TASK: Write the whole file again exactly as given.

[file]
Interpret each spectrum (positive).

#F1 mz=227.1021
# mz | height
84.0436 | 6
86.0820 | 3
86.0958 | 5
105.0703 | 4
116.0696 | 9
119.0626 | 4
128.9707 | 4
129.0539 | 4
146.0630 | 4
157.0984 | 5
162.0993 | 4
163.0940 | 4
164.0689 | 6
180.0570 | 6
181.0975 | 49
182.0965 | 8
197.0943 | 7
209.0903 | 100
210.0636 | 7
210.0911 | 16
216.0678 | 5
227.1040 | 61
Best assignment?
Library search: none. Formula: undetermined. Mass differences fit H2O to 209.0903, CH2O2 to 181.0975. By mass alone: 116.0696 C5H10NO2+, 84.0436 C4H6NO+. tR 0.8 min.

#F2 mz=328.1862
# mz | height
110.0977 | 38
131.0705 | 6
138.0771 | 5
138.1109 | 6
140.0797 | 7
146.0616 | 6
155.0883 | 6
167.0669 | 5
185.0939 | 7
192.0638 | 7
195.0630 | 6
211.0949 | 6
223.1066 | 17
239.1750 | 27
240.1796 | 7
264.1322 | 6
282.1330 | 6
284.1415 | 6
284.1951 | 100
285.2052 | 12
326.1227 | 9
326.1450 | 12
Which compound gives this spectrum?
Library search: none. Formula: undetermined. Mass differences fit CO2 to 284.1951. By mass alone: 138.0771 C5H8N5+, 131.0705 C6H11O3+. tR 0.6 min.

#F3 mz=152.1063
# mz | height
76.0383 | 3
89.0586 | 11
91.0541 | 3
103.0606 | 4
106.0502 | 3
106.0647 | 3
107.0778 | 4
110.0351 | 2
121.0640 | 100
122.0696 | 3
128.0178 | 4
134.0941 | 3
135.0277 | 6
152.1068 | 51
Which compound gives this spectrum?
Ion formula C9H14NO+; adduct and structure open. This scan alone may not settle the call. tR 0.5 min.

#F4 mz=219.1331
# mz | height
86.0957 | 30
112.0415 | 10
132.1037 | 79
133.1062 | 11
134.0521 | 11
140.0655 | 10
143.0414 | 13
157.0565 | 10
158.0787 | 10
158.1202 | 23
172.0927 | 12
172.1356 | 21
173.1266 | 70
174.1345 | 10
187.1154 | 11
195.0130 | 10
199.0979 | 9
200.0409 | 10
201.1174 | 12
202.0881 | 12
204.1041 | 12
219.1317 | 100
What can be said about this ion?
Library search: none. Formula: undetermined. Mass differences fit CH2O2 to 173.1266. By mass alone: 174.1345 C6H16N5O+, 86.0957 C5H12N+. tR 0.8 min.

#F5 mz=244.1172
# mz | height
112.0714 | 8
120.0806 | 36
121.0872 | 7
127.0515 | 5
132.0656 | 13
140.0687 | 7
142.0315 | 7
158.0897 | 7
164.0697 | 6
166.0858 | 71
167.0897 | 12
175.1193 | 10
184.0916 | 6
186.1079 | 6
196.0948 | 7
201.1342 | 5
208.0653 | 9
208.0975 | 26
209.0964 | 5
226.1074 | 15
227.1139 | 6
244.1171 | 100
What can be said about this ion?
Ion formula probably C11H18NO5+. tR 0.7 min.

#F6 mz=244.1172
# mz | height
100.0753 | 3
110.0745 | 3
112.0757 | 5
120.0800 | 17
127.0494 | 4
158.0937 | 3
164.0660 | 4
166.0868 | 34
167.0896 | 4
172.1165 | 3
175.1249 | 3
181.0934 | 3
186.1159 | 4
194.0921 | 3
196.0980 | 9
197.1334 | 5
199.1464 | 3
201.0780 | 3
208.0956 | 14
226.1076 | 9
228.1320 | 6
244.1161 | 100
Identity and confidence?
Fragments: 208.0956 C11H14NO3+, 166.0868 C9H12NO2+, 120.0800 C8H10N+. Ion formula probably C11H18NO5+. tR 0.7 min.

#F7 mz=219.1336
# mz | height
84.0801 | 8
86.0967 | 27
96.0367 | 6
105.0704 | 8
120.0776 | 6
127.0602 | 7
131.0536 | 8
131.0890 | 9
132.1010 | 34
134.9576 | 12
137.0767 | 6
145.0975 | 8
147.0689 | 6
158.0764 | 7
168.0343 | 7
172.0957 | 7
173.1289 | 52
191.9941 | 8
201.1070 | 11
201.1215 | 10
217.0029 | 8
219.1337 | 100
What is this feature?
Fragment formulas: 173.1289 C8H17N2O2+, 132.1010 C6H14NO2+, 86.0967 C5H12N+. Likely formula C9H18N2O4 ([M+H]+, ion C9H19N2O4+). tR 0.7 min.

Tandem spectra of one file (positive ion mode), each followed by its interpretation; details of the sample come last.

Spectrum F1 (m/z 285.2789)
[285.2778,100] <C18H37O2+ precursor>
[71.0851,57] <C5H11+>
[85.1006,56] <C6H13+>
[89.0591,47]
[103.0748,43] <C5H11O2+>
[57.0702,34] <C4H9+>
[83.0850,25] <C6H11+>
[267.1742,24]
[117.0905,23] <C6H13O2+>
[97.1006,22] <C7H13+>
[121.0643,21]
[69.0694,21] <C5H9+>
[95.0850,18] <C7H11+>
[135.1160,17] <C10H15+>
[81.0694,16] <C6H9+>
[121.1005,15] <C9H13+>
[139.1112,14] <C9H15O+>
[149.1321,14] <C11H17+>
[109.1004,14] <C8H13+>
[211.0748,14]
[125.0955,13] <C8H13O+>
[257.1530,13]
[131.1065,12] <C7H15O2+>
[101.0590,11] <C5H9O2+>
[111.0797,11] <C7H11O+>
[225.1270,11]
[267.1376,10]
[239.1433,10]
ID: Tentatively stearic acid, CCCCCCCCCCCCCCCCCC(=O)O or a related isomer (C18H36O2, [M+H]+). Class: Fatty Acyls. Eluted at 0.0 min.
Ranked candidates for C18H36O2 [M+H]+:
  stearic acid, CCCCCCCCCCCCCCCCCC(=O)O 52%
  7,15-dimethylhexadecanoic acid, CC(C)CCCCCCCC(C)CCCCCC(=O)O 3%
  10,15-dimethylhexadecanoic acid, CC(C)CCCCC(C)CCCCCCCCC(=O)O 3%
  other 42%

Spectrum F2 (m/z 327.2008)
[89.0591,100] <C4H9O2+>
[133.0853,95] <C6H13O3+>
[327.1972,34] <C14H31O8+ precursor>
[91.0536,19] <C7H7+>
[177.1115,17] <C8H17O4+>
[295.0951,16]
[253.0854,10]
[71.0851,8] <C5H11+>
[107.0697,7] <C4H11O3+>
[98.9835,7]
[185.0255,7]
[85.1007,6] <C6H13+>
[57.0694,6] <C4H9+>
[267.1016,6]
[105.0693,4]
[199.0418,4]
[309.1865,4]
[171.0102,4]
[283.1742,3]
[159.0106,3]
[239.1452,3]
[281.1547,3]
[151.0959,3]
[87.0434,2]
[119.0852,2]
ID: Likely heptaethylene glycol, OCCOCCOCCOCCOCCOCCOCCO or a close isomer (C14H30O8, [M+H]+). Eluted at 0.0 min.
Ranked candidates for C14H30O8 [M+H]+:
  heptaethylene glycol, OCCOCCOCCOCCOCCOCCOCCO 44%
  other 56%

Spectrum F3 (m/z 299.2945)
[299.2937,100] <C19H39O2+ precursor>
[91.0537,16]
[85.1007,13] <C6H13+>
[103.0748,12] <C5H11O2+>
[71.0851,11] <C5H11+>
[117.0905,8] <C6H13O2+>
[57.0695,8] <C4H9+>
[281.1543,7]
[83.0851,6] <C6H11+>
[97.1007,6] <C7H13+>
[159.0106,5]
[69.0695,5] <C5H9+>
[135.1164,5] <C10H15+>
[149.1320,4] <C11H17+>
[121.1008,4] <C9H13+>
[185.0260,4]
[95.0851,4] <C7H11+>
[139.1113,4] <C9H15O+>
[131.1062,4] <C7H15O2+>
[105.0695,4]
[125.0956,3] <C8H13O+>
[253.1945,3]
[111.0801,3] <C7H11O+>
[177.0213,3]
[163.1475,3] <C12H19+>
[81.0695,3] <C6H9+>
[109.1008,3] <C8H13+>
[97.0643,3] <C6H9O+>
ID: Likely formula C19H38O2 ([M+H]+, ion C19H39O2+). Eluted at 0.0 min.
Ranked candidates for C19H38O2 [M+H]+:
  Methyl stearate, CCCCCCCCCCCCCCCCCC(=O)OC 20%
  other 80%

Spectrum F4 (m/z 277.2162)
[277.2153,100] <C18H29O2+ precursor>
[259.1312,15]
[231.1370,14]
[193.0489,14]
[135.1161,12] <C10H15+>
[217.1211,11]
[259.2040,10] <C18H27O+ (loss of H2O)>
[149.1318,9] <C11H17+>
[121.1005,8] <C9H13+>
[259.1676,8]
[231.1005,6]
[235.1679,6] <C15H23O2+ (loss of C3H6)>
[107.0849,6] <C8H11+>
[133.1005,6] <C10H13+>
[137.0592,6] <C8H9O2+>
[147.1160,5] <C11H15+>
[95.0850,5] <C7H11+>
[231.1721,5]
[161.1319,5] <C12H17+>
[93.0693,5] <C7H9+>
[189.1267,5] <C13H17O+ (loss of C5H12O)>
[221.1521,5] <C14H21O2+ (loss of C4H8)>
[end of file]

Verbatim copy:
Interpret each spectrum (positive).

#F1 mz=227.1021
# mz | height
84.0436 | 6
86.0820 | 3
86.0958 | 5
105.0703 | 4
116.0696 | 9
119.0626 | 4
128.9707 | 4
129.0539 | 4
146.0630 | 4
157.0984 | 5
162.0993 | 4
163.0940 | 4
164.0689 | 6
180.0570 | 6
181.0975 | 49
182.0965 | 8
197.0943 | 7
209.0903 | 100
210.0636 | 7
210.0911 | 16
216.0678 | 5
227.1040 | 61
Best assignment?
Library search: none. Formula: undetermined. Mass differences fit H2O to 209.0903, CH2O2 to 181.0975. By mass alone: 116.0696 C5H10NO2+, 84.0436 C4H6NO+. tR 0.8 min.

#F2 mz=328.1862
# mz | height
110.0977 | 38
131.0705 | 6
138.0771 | 5
138.1109 | 6
140.0797 | 7
146.0616 | 6
155.0883 | 6
167.0669 | 5
185.0939 | 7
192.0638 | 7
195.0630 | 6
211.0949 | 6
223.1066 | 17
239.1750 | 27
240.1796 | 7
264.1322 | 6
282.1330 | 6
284.1415 | 6
284.1951 | 100
285.2052 | 12
326.1227 | 9
326.1450 | 12
Which compound gives this spectrum?
Library search: none. Formula: undetermined. Mass differences fit CO2 to 284.1951. By mass alone: 138.0771 C5H8N5+, 131.0705 C6H11O3+. tR 0.6 min.

#F3 mz=152.1063
# mz | height
76.0383 | 3
89.0586 | 11
91.0541 | 3
103.0606 | 4
106.0502 | 3
106.0647 | 3
107.0778 | 4
110.0351 | 2
121.0640 | 100
122.0696 | 3
128.0178 | 4
134.0941 | 3
135.0277 | 6
152.1068 | 51
Which compound gives this spectrum?
Ion formula C9H14NO+; adduct and structure open. This scan alone may not settle the call. tR 0.5 min.

#F4 mz=219.1331
# mz | height
86.0957 | 30
112.0415 | 10
132.1037 | 79
133.1062 | 11
134.0521 | 11
140.0655 | 10
143.0414 | 13
157.0565 | 10
158.0787 | 10
158.1202 | 23
172.0927 | 12
172.1356 | 21
173.1266 | 70
174.1345 | 10
187.1154 | 11
195.0130 | 10
199.0979 | 9
200.0409 | 10
201.1174 | 12
202.0881 | 12
204.1041 | 12
219.1317 | 100
What can be said about this ion?
Library search: none. Formula: undetermined. Mass differences fit CH2O2 to 173.1266. By mass alone: 174.1345 C6H16N5O+, 86.0957 C5H12N+. tR 0.8 min.

#F5 mz=244.1172
# mz | height
112.0714 | 8
120.0806 | 36
121.0872 | 7
127.0515 | 5
132.0656 | 13
140.0687 | 7
142.0315 | 7
158.0897 | 7
164.0697 | 6
166.0858 | 71
167.0897 | 12
175.1193 | 10
184.0916 | 6
186.1079 | 6
196.0948 | 7
201.1342 | 5
208.0653 | 9
208.0975 | 26
209.0964 | 5
226.1074 | 15
227.1139 | 6
244.1171 | 100
What can be said about this ion?
Ion formula probably C11H18NO5+. tR 0.7 min.

#F6 mz=244.1172
# mz | height
100.0753 | 3
110.0745 | 3
112.0757 | 5
120.0800 | 17
127.0494 | 4
158.0937 | 3
164.0660 | 4
166.0868 | 34
167.0896 | 4
172.1165 | 3
175.1249 | 3
181.0934 | 3
186.1159 | 4
194.0921 | 3
196.0980 | 9
197.1334 | 5
199.1464 | 3
201.0780 | 3
208.0956 | 14
226.1076 | 9
228.1320 | 6
244.1161 | 100
Identity and confidence?
Fragments: 208.0956 C11H14NO3+, 166.0868 C9H12NO2+, 120.0800 C8H10N+. Ion formula probably C11H18NO5+. tR 0.7 min.

#F7 mz=219.1336
# mz | height
84.0801 | 8
86.0967 | 27
96.0367 | 6
105.0704 | 8
120.0776 | 6
127.0602 | 7
131.0536 | 8
131.0890 | 9
132.1010 | 34
134.9576 | 12
137.0767 | 6
145.0975 | 8
147.0689 | 6
158.0764 | 7
168.0343 | 7
172.0957 | 7
173.1289 | 52
191.9941 | 8
201.1070 | 11
201.1215 | 10
217.0029 | 8
219.1337 | 100
What is this feature?
Fragment formulas: 173.1289 C8H17N2O2+, 132.1010 C6H14NO2+, 86.0967 C5H12N+. Likely formula C9H18N2O4 ([M+H]+, ion C9H19N2O4+). tR 0.7 min.

Tandem spectra of one file (positive ion mode), each followed by its interpretation; details of the sample come last.

Spectrum F1 (m/z 285.2789)
[285.2778,100] <C18H37O2+ precursor>
[71.0851,57] <C5H11+>
[85.1006,56] <C6H13+>
[89.0591,47]
[103.0748,43] <C5H11O2+>
[57.0702,34] <C4H9+>
[83.0850,25] <C6H11+>
[267.1742,24]
[117.0905,23] <C6H13O2+>
[97.1006,22] <C7H13+>
[121.0643,21]
[69.0694,21] <C5H9+>
[95.0850,18] <C7H11+>
[135.1160,17] <C10H15+>
[81.0694,16] <C6H9+>
[121.1005,15] <C9H13+>
[139.1112,14] <C9H15O+>
[149.1321,14] <C11H17+>
[109.1004,14] <C8H13+>
[211.0748,14]
[125.0955,13] <C8H13O+>
[257.1530,13]
[131.1065,12] <C7H15O2+>
[101.0590,11] <C5H9O2+>
[111.0797,11] <C7H11O+>
[225.1270,11]
[267.1376,10]
[239.1433,10]
ID: Tentatively stearic acid, CCCCCCCCCCCCCCCCCC(=O)O or a related isomer (C18H36O2, [M+H]+). Class: Fatty Acyls. Eluted at 0.0 min.
Ranked candidates for C18H36O2 [M+H]+:
  stearic acid, CCCCCCCCCCCCCCCCCC(=O)O 52%
  7,15-dimethylhexadecanoic acid, CC(C)CCCCCCCC(C)CCCCCC(=O)O 3%
  10,15-dimethylhexadecanoic acid, CC(C)CCCCC(C)CCCCCCCCC(=O)O 3%
  other 42%

Spectrum F2 (m/z 327.2008)
[89.0591,100] <C4H9O2+>
[133.0853,95] <C6H13O3+>
[327.1972,34] <C14H31O8+ precursor>
[91.0536,19] <C7H7+>
[177.1115,17] <C8H17O4+>
[295.0951,16]
[253.0854,10]
[71.0851,8] <C5H11+>
[107.0697,7] <C4H11O3+>
[98.9835,7]
[185.0255,7]
[85.1007,6] <C6H13+>
[57.0694,6] <C4H9+>
[267.1016,6]
[105.0693,4]
[199.0418,4]
[309.1865,4]
[171.0102,4]
[283.1742,3]
[159.0106,3]
[239.1452,3]
[281.1547,3]
[151.0959,3]
[87.0434,2]
[119.0852,2]
ID: Likely heptaethylene glycol, OCCOCCOCCOCCOCCOCCOCCO or a close isomer (C14H30O8, [M+H]+). Eluted at 0.0 min.
Ranked candidates for C14H30O8 [M+H]+:
  heptaethylene glycol, OCCOCCOCCOCCOCCOCCOCCO 44%
  other 56%

Spectrum F3 (m/z 299.2945)
[299.2937,100] <C19H39O2+ precursor>
[91.0537,16]
[85.1007,13] <C6H13+>
[103.0748,12] <C5H11O2+>
[71.0851,11] <C5H11+>
[117.0905,8] <C6H13O2+>
[57.0695,8] <C4H9+>
[281.1543,7]
[83.0851,6] <C6H11+>
[97.1007,6] <C7H13+>
[159.0106,5]
[69.0695,5] <C5H9+>
[135.1164,5] <C10H15+>
[149.1320,4] <C11H17+>
[121.1008,4] <C9H13+>
[185.0260,4]
[95.0851,4] <C7H11+>
[139.1113,4] <C9H15O+>
[131.1062,4] <C7H15O2+>
[105.0695,4]
[125.0956,3] <C8H13O+>
[253.1945,3]
[111.0801,3] <C7H11O+>
[177.0213,3]
[163.1475,3] <C12H19+>
[81.0695,3] <C6H9+>
[109.1008,3] <C8H13+>
[97.0643,3] <C6H9O+>
ID: Likely formula C19H38O2 ([M+H]+, ion C19H39O2+). Eluted at 0.0 min.
Ranked candidates for C19H38O2 [M+H]+:
  Methyl stearate, CCCCCCCCCCCCCCCCCC(=O)OC 20%
  other 80%

Spectrum F4 (m/z 277.2162)
[277.2153,100] <C18H29O2+ precursor>
[259.1312,15]
[231.1370,14]
[193.0489,14]
[135.1161,12] <C10H15+>
[217.1211,11]
[259.2040,10] <C18H27O+ (loss of H2O)>
[149.1318,9] <C11H17+>
[121.1005,8] <C9H13+>
[259.1676,8]
[231.1005,6]
[235.1679,6] <C15H23O2+ (loss of C3H6)>
[107.0849,6] <C8H11+>
[133.1005,6] <C10H13+>
[137.0592,6] <C8H9O2+>
[147.1160,5] <C11H15+>
[95.0850,5] <C7H11+>
[231.1721,5]
[161.1319,5] <C12H17+>
[93.0693,5] <C7H9+>
[189.1267,5] <C13H17O+ (loss of C5H12O)>
[221.1521,5] <C14H21O2+ (loss of C4H8)>